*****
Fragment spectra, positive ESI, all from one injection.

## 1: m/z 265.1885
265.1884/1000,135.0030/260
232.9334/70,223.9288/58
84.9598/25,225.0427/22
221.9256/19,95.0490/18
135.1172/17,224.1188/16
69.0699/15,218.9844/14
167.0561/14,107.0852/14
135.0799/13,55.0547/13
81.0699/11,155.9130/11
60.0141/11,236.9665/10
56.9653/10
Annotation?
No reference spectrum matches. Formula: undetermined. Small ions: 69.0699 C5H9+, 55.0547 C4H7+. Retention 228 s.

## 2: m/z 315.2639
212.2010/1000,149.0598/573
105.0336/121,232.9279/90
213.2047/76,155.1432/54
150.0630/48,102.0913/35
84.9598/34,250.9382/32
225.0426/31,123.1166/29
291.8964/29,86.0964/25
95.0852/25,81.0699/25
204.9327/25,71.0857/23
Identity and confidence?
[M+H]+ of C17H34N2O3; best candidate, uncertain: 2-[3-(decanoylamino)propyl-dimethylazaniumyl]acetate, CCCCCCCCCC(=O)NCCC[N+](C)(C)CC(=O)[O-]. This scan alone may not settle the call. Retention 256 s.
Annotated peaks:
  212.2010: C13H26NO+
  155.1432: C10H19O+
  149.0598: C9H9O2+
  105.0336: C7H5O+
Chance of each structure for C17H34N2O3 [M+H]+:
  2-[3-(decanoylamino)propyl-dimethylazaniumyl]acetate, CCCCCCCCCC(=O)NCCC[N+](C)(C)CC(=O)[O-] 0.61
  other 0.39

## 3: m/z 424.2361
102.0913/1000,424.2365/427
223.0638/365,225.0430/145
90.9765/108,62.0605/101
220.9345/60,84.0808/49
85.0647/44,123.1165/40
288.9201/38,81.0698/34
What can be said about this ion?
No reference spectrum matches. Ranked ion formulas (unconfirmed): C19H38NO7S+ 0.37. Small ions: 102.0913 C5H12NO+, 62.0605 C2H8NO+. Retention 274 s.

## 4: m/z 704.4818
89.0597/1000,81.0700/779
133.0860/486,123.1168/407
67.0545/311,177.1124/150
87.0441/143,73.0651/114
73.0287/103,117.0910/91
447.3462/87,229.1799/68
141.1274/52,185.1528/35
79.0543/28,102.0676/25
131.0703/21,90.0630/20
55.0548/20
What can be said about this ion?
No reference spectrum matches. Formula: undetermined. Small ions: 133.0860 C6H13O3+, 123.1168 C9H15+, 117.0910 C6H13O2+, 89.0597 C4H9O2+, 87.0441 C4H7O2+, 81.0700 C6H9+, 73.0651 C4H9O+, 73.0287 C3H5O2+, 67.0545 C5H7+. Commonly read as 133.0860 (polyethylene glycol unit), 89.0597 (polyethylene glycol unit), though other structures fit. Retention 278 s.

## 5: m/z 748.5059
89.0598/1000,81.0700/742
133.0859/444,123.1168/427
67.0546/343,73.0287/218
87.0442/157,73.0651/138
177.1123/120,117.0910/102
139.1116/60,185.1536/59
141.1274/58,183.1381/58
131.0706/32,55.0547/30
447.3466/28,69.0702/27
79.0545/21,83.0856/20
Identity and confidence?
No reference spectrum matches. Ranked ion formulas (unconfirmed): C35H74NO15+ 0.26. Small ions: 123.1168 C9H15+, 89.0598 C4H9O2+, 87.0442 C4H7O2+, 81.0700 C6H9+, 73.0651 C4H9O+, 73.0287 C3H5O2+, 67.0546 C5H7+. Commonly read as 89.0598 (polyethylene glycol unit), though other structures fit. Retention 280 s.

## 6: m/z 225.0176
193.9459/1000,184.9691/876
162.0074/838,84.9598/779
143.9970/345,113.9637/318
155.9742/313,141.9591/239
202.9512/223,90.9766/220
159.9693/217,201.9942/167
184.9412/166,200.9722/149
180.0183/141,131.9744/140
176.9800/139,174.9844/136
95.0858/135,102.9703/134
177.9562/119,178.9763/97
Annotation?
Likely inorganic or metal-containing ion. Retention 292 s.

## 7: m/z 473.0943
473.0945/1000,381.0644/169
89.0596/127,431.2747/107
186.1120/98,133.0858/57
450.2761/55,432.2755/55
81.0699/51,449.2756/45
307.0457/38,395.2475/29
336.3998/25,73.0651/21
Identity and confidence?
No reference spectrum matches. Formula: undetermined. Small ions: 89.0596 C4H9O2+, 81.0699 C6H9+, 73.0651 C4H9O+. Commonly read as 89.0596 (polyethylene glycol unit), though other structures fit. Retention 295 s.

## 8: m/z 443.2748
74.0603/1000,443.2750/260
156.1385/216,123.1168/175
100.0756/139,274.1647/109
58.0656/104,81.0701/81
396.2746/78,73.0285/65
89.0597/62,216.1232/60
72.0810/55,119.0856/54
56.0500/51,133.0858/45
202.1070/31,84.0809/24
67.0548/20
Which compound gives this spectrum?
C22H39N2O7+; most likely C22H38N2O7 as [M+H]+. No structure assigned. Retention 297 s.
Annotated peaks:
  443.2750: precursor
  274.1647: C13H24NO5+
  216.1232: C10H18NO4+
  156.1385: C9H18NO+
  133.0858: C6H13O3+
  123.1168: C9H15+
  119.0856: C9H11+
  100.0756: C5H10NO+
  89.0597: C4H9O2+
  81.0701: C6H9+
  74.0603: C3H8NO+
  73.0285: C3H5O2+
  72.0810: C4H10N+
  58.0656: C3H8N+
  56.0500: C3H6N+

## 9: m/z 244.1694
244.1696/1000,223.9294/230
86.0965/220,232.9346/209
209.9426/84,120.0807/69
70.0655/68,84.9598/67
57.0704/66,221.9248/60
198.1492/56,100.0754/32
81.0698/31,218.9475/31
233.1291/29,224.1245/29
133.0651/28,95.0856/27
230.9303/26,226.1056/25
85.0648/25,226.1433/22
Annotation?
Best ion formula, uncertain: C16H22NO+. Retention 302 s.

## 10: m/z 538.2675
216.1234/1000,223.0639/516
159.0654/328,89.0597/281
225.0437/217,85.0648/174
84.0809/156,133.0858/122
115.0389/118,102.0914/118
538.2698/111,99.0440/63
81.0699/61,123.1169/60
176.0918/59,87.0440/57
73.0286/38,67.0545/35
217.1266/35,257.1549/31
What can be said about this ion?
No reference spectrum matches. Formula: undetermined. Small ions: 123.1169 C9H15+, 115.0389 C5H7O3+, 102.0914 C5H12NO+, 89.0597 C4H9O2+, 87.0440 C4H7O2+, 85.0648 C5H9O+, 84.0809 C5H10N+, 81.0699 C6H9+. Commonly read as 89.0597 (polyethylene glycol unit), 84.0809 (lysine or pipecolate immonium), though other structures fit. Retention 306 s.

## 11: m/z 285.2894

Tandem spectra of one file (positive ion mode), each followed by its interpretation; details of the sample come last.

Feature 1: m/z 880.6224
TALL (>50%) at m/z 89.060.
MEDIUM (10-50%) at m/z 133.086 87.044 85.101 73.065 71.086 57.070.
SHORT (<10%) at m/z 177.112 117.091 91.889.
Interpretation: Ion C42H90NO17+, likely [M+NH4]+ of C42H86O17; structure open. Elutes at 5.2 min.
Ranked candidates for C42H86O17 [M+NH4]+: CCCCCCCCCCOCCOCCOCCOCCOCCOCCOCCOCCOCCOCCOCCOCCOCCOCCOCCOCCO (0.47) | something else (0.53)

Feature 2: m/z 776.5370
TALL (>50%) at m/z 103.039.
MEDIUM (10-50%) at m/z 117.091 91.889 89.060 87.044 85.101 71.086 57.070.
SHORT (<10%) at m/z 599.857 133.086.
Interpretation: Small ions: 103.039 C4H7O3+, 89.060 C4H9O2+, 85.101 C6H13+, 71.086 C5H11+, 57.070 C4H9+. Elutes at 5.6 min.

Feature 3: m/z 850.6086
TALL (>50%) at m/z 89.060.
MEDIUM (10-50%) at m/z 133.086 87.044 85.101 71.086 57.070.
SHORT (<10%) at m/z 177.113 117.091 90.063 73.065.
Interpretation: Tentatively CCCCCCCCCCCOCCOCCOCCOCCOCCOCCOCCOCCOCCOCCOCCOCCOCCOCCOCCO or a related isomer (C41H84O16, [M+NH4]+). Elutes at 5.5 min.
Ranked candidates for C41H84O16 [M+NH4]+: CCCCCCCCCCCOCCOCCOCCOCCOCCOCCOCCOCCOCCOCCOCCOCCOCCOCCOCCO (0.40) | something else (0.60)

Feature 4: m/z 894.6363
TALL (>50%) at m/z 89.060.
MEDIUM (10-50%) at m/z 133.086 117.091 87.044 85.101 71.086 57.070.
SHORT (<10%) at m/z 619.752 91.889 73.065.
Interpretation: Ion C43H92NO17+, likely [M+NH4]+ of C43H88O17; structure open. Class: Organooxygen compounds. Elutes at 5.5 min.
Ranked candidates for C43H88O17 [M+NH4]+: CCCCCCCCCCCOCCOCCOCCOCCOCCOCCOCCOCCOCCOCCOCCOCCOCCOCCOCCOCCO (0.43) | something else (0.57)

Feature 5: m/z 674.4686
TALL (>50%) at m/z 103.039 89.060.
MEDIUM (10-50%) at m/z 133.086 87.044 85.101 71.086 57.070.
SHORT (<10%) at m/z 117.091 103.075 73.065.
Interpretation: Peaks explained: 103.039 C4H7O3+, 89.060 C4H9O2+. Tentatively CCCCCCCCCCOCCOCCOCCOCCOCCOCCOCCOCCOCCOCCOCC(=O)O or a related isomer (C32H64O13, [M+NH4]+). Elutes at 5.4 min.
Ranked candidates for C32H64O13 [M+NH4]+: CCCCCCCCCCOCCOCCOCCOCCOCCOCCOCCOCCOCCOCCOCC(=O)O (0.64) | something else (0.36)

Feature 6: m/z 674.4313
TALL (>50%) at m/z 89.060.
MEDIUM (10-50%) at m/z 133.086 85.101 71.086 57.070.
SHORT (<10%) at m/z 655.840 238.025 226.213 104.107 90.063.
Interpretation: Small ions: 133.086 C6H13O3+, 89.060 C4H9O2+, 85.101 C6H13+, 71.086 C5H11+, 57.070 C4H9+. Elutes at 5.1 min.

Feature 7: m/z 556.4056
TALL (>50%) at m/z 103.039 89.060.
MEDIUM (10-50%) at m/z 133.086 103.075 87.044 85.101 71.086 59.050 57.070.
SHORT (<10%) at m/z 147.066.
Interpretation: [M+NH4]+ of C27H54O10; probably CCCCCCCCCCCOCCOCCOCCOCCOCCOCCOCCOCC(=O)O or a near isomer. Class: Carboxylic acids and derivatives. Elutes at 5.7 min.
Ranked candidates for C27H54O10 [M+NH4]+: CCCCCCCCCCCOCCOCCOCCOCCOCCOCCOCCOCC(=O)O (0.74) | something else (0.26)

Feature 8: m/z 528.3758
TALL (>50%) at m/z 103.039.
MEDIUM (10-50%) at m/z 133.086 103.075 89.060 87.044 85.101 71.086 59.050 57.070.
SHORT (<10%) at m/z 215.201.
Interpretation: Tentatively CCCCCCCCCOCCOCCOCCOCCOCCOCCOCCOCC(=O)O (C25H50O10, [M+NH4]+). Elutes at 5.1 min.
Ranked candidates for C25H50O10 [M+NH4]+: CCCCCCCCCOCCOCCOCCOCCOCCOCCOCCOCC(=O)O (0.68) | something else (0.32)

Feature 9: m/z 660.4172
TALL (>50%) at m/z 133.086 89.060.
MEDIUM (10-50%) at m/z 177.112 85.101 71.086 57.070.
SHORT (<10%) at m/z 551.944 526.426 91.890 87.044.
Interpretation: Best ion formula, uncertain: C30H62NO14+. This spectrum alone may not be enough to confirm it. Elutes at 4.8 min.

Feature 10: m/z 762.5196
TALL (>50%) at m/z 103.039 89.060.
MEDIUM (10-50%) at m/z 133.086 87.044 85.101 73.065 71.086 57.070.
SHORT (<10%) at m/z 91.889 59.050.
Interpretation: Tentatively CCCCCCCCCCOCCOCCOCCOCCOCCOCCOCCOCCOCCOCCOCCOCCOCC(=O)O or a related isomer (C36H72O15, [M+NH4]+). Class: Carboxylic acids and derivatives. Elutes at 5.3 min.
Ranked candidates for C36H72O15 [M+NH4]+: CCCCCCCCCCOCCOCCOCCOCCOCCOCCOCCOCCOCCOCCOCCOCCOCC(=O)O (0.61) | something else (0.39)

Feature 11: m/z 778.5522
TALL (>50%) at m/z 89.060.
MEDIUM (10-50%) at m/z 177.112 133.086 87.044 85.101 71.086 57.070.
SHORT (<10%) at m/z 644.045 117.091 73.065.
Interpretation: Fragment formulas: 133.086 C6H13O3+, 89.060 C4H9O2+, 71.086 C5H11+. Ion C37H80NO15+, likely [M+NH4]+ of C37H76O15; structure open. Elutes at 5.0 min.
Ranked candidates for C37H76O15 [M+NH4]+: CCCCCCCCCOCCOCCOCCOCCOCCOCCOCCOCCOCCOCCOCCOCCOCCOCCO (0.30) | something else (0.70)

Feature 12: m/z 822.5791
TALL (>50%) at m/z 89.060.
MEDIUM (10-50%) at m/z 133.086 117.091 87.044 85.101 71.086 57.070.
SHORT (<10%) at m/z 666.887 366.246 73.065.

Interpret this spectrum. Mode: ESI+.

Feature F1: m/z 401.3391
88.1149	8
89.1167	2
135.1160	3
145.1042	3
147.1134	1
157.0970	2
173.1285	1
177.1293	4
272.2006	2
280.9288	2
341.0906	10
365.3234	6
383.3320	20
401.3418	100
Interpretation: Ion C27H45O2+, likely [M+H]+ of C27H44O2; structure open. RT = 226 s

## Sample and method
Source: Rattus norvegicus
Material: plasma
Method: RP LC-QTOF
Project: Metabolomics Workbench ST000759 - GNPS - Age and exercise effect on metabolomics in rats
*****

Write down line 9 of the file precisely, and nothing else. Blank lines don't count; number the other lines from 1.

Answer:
167.0561/14,107.0852/14